How to Make Sago Pudding?

Sago pudding is a delicious pudding created by blending sago or tapioca pearls with water or milk, sugar, and occasionally other flavorings. It is made in various cultures and styles, and it can be prepared in various ways. Most sago is produced in Southeast Asia, particularly in Indonesia and Malaysia. Sago gula Melaka is a sago pudding created in Malaysia by boiling pearl sago in water and serving it with gula Melaka syrup and coconut milk.

Sago Pudding is a delectable dessert recipe that has been specifically crafted for the holiday season and is simple to make at home. Treat your taste buds to this delectable delicacy at a kitten party, a potluck, or game night. This sweet dessert recipe is suitable for both youngsters and adults. This Fusion dish, made with sago, whole cream milk, apple, mixed fruit jam, and veg mayonnaise, is suitable for every season.Sago Pudding

First, combine the tapioca pearls with the coconut milk in a bowl and set aside for 30 minutes to let the pearls absorb the liquid. Transfer to a small saucepan with the sweetener after 30 minutes and heat over medium heat. Reduce the heat to low and whisk gently for 15 minutes or until the sauce has thickened. Whisk in the vanilla extract after removing the liquid from the heat. Transfer the mixture to eight tiny glasses and chill for at least 4 hours to thicken even more. Blend your mango and put it over the top before serving.

How to Make Sago Pudding?

Sago and tapioca pudding are traditionally interchangeable. Depending on where you are, they may be referred to as one. In certain regions, tapioca flakes are used instead of pearls to make tapioca pudding.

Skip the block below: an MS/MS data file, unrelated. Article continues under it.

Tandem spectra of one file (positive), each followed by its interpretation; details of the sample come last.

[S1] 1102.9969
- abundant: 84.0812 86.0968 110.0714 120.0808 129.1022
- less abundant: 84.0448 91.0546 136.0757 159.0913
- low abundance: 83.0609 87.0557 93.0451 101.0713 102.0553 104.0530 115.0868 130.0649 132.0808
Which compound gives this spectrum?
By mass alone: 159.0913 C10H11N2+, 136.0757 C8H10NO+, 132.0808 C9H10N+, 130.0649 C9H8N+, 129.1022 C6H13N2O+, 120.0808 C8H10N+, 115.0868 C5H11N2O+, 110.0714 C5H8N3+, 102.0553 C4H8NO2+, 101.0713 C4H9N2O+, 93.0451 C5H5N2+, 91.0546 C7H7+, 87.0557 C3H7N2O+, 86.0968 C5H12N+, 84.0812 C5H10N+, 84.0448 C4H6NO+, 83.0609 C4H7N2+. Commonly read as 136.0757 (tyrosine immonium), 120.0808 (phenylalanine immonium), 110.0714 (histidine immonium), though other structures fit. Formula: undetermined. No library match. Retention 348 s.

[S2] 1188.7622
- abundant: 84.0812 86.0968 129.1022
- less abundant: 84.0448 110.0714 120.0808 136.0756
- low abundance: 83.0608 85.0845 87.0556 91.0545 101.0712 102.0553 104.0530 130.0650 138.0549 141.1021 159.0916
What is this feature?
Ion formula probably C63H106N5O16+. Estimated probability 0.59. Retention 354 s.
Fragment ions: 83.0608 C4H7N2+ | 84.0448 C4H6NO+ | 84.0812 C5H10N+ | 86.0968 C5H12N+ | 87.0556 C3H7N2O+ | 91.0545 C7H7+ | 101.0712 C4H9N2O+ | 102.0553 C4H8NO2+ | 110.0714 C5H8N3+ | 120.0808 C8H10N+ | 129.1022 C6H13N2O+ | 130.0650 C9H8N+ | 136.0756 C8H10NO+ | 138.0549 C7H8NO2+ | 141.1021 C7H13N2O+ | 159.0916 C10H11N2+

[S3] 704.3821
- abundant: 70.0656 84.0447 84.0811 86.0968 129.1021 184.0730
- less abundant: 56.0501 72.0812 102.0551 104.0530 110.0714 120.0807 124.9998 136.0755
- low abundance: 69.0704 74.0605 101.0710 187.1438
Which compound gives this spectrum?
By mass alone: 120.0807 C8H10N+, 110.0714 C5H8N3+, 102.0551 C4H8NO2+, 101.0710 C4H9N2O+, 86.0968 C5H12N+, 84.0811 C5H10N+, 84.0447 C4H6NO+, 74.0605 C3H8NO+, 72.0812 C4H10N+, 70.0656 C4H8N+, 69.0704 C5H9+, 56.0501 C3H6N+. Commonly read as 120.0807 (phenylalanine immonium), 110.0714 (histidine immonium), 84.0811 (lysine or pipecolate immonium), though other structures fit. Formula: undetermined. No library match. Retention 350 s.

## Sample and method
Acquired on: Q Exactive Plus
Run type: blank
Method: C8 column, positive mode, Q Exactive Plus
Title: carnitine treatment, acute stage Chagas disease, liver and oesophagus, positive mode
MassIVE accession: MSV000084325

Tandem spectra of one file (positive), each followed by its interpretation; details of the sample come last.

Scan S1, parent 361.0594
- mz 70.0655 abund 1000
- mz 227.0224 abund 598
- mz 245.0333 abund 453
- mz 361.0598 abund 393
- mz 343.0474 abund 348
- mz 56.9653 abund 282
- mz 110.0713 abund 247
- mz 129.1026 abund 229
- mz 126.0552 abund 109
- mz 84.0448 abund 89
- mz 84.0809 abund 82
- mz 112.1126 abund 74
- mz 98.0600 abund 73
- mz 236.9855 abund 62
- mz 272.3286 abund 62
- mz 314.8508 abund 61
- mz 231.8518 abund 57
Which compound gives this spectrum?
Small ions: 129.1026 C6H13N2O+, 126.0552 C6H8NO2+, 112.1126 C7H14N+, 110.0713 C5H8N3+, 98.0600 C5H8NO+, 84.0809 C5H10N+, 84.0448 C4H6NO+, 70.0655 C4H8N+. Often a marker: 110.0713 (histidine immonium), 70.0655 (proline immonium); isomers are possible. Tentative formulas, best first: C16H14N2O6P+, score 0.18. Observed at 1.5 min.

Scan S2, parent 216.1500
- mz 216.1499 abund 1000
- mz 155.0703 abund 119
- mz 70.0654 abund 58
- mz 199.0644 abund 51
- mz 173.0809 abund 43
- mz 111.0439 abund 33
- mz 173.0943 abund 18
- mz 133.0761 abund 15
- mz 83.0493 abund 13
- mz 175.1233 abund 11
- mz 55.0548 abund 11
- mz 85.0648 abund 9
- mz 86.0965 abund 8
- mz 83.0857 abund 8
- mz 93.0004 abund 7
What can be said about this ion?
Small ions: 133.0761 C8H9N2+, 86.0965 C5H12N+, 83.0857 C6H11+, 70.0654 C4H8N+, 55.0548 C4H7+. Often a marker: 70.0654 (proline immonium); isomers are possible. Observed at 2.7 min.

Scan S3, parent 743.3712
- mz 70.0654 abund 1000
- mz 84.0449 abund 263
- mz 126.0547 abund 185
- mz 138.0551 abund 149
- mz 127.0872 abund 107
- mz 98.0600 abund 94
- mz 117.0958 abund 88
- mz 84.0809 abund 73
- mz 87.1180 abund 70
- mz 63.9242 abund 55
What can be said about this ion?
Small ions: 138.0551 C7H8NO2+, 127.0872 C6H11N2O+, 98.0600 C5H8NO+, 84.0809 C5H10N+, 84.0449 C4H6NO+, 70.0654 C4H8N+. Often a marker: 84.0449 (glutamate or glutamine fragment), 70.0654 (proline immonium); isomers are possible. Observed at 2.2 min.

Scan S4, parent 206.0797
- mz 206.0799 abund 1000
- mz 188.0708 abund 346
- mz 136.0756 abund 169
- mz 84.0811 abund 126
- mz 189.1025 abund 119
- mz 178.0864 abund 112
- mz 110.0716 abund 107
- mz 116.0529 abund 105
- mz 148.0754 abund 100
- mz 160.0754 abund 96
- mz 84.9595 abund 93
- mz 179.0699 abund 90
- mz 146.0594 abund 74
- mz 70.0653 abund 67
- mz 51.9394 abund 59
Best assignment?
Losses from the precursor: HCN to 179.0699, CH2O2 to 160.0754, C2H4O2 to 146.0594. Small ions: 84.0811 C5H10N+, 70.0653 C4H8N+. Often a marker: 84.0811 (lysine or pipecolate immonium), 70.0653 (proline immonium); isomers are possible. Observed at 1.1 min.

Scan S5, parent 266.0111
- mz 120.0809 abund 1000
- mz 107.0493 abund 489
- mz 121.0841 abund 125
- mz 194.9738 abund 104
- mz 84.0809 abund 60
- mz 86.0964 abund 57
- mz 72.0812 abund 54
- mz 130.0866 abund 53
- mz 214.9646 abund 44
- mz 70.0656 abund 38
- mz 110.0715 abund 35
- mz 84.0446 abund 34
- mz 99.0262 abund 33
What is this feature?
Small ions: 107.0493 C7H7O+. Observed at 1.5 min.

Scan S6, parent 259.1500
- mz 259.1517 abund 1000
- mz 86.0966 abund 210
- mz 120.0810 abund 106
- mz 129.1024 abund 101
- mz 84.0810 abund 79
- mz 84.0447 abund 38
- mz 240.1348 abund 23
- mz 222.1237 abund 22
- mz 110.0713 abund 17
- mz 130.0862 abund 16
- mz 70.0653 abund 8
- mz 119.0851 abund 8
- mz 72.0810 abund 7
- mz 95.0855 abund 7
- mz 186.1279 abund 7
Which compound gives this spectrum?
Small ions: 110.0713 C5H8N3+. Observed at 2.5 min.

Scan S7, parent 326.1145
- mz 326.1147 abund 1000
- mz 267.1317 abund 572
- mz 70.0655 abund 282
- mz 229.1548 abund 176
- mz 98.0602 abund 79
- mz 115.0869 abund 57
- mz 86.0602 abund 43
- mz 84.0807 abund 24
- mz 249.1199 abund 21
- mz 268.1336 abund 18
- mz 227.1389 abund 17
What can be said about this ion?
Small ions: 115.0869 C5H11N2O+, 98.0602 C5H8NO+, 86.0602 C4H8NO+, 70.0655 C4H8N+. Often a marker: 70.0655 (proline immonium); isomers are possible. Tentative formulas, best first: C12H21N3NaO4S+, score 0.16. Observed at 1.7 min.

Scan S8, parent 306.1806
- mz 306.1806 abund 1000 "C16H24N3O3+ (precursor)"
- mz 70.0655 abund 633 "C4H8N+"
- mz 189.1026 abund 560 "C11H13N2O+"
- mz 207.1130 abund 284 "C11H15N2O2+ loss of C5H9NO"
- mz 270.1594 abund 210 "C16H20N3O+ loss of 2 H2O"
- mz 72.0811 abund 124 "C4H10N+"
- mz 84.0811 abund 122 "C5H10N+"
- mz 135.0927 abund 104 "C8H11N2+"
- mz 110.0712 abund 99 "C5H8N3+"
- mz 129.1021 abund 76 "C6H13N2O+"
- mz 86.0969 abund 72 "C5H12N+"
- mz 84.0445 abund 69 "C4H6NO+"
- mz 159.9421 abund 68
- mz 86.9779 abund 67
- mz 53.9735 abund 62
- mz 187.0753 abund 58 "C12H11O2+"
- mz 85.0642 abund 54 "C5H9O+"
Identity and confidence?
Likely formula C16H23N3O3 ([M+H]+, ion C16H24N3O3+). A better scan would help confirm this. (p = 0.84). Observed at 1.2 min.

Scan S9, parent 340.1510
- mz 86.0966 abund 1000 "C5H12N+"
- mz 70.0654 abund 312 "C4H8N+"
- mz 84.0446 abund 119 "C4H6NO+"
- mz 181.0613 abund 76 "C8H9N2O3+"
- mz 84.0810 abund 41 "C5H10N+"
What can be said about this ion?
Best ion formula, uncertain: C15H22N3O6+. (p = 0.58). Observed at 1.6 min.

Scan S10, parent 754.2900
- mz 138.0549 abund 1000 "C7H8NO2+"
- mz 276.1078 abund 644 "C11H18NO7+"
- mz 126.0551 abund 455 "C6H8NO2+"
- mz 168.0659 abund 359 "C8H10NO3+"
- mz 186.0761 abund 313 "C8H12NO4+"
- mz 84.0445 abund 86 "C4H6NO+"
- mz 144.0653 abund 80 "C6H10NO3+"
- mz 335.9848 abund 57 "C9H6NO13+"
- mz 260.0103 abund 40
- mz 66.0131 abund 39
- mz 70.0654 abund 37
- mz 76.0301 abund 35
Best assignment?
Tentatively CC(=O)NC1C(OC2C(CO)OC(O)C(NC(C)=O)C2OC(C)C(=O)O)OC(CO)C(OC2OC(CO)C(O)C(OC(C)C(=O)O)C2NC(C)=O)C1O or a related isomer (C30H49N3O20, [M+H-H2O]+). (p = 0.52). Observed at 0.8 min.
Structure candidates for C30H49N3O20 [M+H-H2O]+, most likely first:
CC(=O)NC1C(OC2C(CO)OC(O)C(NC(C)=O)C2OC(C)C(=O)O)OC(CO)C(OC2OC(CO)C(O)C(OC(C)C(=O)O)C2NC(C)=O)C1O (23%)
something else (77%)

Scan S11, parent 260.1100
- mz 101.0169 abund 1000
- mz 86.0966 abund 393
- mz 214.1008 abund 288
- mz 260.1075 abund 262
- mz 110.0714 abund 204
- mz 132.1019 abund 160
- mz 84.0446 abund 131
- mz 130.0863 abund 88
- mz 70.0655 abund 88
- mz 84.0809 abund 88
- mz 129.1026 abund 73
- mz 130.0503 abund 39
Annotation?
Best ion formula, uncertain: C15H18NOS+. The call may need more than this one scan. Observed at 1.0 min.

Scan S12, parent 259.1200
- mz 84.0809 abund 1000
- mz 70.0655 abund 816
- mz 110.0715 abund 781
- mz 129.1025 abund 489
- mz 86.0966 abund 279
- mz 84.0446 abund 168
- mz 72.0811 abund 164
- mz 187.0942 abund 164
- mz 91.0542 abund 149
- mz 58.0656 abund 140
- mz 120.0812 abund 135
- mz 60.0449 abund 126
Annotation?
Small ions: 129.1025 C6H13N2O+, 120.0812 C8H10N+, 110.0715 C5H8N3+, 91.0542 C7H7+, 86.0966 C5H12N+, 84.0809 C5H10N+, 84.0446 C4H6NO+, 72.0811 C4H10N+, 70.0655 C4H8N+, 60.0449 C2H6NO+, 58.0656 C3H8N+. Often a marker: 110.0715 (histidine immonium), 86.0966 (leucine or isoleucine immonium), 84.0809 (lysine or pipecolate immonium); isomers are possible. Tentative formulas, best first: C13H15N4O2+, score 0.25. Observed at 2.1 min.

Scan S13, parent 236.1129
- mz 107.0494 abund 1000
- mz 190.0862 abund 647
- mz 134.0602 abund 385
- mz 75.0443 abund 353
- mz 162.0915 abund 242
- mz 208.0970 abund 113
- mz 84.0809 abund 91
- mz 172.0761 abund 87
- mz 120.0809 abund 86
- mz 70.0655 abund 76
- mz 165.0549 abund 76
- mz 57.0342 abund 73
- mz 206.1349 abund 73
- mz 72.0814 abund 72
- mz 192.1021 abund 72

I’ve wanted to offer a sago pudding recipe for a long time. Being half Malaysian, it was one of the first sweets I ever prepared and has since become a favorite! This pudding may appear elegant, but it is straightforward to create and only requires four ingredients!

Unlike classic tapioca or sago puddings, this pudding has no dairy and eggs, yet you’d never know. The pudding has a rich, creamy, and slightly mushy texture, and it’s sweet and maybe topped with a variety of toppings and flavors or eaten on its own!

I had some Malaysian friends over for dinner the other night and offered this for dessert; they couldn’t believe it wasn’t made with dairy—it tasted exactly like a childhood favorite! Tapioca pearls, also known as tapioca balls, can be found in most supermarkets’ baking or health food (gluten-free) sections. Use the smallest one you can locate if they come in different sizes.

Coconut milk– not the carton variety, but full-fat coconut milk! Substitute half of the milk or coconut cream for a fuller flavor. I used erythritol as a granulated sweetener, but any sweetener will do. If you use coconut or brown sugar, your pudding will be deeper in color.

Vanilla extract is a must-have ingredient in any delicious pudding. Mango– This is optional, but I like to put some lightly blended mango puree over the top.


  • Tapioca pearls, 1/3 cup
  • 2 cups canned coconut milk
  • 1/2 cup coconut cream + 2 tablespoons coconut milk (or more coconut milk)
  • 1/2 cup + 2 tablespoons choice of granulated sweetener Erythritol was utilized.
  • One teaspoon essence of vanilla
  • 1 cup mango puree (optional)